"Remedial:†giving or intended as a remedy or cure;†intended to correct or improve something."
I was married for at least 15 years before I finally started seeing†our sex life as remedial rather than a reward.†Like so many couples,†I spent over a decade holding sex apart from our daily conflicts and fruitlessly waiting for the moments when my husband said just the right thing at just the right time to spark my desire. In truth, as we went from two to three to four kids, desire became a faint memory and we werenít all that skilled at teasing out real conflict from the annoying minutia of daily living.†Looking back on it,†I actually believe that the intentional leap we made to plan and prioritize weekly remedial sex actually saved our marriage.
I still remember when the lights went on for me. After a recent move, we had been having a particularly rough go of it.†We were short on cash and we were still trying to figure out how to have four kids in a new town with no friends or family.†I remember lamenting on the phone to a friend miles away that there just wasnít enough of either of us left for the other. She said, "Donít pull away when there isnít enough, dive inÖ" Much later that night,†I initiated the dive in our bedroom and found myself post-orgasmic release, being heard and listening more deeply than we had in months.
Over the years, it became one of our standing rules; when things arenít working and we canít even talk about it,†have sex first. The conversation after orgasm is always truer and cuts through all of the stories that are easy distractions.†Most of all, we want to be seen, we need to be heard, we long to be felt.†Marital conflicts are almost always about the absence of these, although it is easy for them to look like a million other stories of people not showing up for each other at the moment when it seems most important to one or both of them.
Often, when we feel invisible (aka unappreciated) in whatever way that our relationship is not witnessing us, we mistakenly defend ourselves through distancing. Sadly, the hostage that pays most dearly is our sexuality.†We believe we canít enjoy sex unless we are appreciated first, instead of seeing sex as a doorway to finding the appreciation we so long for. Using sex as a means to experiencing attachment instead of expecting that attachment will lead to sex seems like an oxymoron for many, but I can assure you that it works.†Here are a few quick and dirty tricks to help you use your sexuality as a remedy for what ails your relationship.
“The conversation after orgasm is always truer and cuts through all of the stories that are easy distractions.”
1. Think about sex the way you do daily hygiene. You wouldnít give up washing or brushing your teeth because of how you feel in the moment.†Treating your sex life this same way disrupts the habitual thinking that limits our intimacy.†Having sex regularly, when you are sad, when you are frustrated or annoyed, even when you are angry, all carry different energies into the act making it different and interesting each time.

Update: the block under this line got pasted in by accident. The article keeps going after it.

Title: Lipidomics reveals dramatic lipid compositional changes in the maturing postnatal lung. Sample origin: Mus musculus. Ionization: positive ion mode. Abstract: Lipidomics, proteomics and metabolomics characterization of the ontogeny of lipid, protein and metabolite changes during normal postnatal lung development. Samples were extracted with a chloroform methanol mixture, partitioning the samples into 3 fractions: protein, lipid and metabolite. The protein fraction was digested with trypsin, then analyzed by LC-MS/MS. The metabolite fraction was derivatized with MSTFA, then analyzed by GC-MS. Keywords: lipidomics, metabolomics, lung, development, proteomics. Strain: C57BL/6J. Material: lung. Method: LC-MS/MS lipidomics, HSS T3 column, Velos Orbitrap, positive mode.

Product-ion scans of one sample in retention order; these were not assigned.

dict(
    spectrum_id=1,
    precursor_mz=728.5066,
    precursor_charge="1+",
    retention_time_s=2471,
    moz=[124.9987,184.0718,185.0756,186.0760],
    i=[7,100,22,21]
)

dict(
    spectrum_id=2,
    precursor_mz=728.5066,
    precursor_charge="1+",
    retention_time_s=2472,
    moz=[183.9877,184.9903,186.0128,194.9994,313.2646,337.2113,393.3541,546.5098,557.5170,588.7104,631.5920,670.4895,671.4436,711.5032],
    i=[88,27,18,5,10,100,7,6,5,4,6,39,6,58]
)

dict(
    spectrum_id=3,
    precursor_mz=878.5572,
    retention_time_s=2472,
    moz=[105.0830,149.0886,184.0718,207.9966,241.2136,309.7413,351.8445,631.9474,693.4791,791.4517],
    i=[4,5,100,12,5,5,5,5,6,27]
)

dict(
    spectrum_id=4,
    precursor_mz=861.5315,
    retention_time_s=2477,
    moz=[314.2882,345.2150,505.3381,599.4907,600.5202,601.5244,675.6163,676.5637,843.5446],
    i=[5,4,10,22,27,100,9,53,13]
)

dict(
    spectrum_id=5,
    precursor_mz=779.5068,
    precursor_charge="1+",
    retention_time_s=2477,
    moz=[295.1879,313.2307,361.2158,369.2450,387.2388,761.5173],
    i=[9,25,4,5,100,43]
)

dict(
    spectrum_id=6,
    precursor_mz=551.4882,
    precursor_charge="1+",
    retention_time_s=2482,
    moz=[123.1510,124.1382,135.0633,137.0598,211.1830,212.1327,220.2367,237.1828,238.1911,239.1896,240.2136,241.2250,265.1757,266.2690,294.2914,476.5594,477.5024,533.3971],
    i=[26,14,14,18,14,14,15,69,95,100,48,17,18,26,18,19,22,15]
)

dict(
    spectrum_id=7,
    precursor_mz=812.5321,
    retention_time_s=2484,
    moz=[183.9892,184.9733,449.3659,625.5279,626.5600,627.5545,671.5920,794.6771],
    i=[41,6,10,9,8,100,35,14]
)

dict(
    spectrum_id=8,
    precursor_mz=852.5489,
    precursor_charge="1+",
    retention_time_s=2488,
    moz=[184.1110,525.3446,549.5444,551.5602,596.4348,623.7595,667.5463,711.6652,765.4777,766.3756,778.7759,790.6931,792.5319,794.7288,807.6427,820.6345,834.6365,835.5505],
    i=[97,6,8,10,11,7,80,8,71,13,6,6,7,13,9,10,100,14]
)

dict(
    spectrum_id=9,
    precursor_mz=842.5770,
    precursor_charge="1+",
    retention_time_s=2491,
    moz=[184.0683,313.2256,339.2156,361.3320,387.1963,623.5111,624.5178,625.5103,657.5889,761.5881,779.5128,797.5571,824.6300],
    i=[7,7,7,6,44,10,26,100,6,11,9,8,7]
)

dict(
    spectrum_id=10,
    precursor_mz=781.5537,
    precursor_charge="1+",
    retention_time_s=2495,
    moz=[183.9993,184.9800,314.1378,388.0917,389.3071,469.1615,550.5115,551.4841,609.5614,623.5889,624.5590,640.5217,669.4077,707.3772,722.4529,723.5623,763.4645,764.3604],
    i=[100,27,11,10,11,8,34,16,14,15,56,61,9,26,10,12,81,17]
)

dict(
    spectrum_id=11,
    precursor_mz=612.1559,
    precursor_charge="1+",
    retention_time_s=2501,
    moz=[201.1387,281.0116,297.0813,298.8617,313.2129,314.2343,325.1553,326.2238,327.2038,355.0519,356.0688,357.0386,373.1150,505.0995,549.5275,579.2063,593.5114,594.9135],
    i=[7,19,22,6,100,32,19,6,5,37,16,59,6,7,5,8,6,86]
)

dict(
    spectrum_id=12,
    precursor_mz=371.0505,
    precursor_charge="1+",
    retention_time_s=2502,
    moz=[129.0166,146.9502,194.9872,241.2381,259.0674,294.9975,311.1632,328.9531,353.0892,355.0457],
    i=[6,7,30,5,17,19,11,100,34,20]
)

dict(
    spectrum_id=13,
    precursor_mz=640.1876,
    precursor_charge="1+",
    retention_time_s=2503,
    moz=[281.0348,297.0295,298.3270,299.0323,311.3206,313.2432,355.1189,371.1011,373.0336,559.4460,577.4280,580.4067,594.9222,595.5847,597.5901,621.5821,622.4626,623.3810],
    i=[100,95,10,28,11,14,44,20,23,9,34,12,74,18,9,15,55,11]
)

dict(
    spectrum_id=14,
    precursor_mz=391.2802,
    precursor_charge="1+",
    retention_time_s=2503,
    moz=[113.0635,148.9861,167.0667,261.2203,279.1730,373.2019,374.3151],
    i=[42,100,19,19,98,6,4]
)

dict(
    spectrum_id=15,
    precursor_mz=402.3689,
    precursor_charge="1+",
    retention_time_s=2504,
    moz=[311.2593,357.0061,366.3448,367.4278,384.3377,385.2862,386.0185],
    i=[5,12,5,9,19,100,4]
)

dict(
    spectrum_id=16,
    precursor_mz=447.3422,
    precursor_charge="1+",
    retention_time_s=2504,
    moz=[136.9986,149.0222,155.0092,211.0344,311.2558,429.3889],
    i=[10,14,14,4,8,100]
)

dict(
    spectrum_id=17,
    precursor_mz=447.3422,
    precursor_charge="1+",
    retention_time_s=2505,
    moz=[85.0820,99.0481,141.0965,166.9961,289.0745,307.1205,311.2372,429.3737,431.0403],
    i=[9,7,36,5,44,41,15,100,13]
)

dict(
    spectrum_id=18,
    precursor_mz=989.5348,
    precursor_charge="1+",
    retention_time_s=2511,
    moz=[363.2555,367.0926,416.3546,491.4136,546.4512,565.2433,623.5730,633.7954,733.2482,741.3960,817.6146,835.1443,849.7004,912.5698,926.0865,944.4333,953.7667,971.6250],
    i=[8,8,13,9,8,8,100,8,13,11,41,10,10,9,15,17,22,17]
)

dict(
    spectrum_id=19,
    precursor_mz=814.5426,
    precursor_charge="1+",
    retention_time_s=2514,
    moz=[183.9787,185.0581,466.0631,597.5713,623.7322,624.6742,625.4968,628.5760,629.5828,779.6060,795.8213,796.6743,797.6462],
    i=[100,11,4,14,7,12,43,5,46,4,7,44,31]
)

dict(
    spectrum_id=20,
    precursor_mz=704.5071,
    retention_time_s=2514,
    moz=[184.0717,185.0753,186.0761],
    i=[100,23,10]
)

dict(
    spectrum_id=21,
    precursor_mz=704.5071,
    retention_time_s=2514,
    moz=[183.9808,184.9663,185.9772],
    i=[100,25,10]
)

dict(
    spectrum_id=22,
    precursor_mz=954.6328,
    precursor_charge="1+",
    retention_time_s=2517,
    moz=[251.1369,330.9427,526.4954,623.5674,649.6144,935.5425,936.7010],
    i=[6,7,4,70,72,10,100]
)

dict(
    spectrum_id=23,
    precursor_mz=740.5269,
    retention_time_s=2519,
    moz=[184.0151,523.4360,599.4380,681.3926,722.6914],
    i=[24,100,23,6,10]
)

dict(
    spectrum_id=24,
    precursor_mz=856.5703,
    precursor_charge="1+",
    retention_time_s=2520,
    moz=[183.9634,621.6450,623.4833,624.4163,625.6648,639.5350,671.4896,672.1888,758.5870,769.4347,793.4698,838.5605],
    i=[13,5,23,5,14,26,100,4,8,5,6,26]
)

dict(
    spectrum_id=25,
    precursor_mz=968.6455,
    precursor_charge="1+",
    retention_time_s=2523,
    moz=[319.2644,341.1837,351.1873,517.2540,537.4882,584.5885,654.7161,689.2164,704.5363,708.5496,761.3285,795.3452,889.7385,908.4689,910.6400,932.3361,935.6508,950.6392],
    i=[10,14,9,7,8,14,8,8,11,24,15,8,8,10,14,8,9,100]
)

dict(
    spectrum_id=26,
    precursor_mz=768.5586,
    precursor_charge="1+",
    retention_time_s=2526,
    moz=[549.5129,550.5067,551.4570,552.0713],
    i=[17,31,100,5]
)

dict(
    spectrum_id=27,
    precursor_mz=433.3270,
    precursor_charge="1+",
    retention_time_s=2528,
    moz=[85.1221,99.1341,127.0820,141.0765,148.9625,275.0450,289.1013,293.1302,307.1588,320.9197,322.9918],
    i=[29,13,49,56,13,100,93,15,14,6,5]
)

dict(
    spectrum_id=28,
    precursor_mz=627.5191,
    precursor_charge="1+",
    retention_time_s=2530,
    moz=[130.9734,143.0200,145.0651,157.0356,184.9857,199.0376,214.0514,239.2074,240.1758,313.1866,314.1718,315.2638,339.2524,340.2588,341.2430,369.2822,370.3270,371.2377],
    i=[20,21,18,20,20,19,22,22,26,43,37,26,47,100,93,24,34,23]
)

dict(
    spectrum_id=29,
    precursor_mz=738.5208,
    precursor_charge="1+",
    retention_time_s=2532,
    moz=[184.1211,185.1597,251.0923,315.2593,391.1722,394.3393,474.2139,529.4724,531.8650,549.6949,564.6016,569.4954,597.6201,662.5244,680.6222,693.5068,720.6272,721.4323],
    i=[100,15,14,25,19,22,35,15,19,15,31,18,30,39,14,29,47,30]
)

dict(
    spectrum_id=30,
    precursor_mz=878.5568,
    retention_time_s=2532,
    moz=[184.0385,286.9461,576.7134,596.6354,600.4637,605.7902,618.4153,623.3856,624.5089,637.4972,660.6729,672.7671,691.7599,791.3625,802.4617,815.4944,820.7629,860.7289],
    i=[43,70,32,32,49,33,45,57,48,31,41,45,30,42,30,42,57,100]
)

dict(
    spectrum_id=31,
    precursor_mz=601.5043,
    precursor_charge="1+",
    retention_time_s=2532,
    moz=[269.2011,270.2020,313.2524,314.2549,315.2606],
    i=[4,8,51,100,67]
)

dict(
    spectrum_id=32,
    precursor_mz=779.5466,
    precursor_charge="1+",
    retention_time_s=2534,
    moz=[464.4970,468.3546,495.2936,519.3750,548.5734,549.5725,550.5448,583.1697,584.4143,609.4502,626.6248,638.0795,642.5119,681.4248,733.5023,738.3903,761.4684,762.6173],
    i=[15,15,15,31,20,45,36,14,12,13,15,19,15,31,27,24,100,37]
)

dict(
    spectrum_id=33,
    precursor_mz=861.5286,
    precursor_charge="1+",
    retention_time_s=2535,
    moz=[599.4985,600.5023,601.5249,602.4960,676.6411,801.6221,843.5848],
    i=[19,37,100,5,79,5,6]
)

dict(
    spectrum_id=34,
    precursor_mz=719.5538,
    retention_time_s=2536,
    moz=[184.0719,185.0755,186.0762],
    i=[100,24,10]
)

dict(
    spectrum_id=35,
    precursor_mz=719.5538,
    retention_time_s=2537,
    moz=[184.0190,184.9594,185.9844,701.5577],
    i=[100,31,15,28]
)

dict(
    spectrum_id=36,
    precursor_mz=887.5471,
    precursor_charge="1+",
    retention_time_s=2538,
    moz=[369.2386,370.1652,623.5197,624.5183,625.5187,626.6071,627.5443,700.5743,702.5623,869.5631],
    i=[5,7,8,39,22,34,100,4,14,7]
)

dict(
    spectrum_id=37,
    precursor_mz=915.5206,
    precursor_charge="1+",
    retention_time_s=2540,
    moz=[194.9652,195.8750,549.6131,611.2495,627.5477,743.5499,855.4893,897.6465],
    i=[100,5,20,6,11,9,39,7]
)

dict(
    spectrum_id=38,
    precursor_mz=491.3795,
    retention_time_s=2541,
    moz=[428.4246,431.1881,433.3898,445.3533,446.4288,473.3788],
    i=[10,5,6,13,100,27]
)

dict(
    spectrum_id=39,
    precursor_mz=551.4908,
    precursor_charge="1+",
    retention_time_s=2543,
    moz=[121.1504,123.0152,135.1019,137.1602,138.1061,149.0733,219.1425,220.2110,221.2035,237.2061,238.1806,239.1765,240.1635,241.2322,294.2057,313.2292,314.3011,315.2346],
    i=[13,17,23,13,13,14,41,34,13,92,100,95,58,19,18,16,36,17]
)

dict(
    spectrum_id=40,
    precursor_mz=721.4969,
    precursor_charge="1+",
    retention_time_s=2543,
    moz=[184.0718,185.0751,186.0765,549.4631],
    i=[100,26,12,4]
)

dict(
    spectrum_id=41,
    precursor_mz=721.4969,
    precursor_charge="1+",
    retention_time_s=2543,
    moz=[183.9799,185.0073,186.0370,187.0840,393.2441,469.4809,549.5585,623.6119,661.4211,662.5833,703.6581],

2. Learn to get your mind and body right. Disassociate desire from your sexual commitments and cultivate the art of arousal by learning what wakes up your arousal mechanism in your brain. Give yourself a more reliable access to desire by focusing on what turns you on. Keep in mind that arousal is biologically connected to the olfactory,†so pay attention to scent and use it strategically with intimacy.
3. Expand your definition of make-up sex to include all aspects of relationship conflict. ÖDonít wait until after the argument. Employing sexual attachment to diffuse tension works too, and often will get to a whole different form of reconciliation; one that you couldnít have found without sexual release.
When you start to see sex as a tool instead of a reward for just good behavior, then youíll surely find how much your relationship can grow out of it.
Wendy Strgar, founder and CEO of Good Clean Love, is a loveologist who writes and lectures on Making Love Sustainable, a green philosophy of relationships which teaches the importance of valuing the renewable resources of love, intimacy and family. In her new book, "Love that Works: A Guide to Enduring Intimacy," she tackles the challenging issues of sustaining relationships and healthy intimacy with an authentic and disarming style and simple yet innovative advice. It has been called "the essential guide for relationships." The book is available on ebook. Wendy has been married for 27 years to her husband, a psychiatrist, and lives with their four children ages 13-23 in the beautiful Pacific Northwest. You can follow her on Google+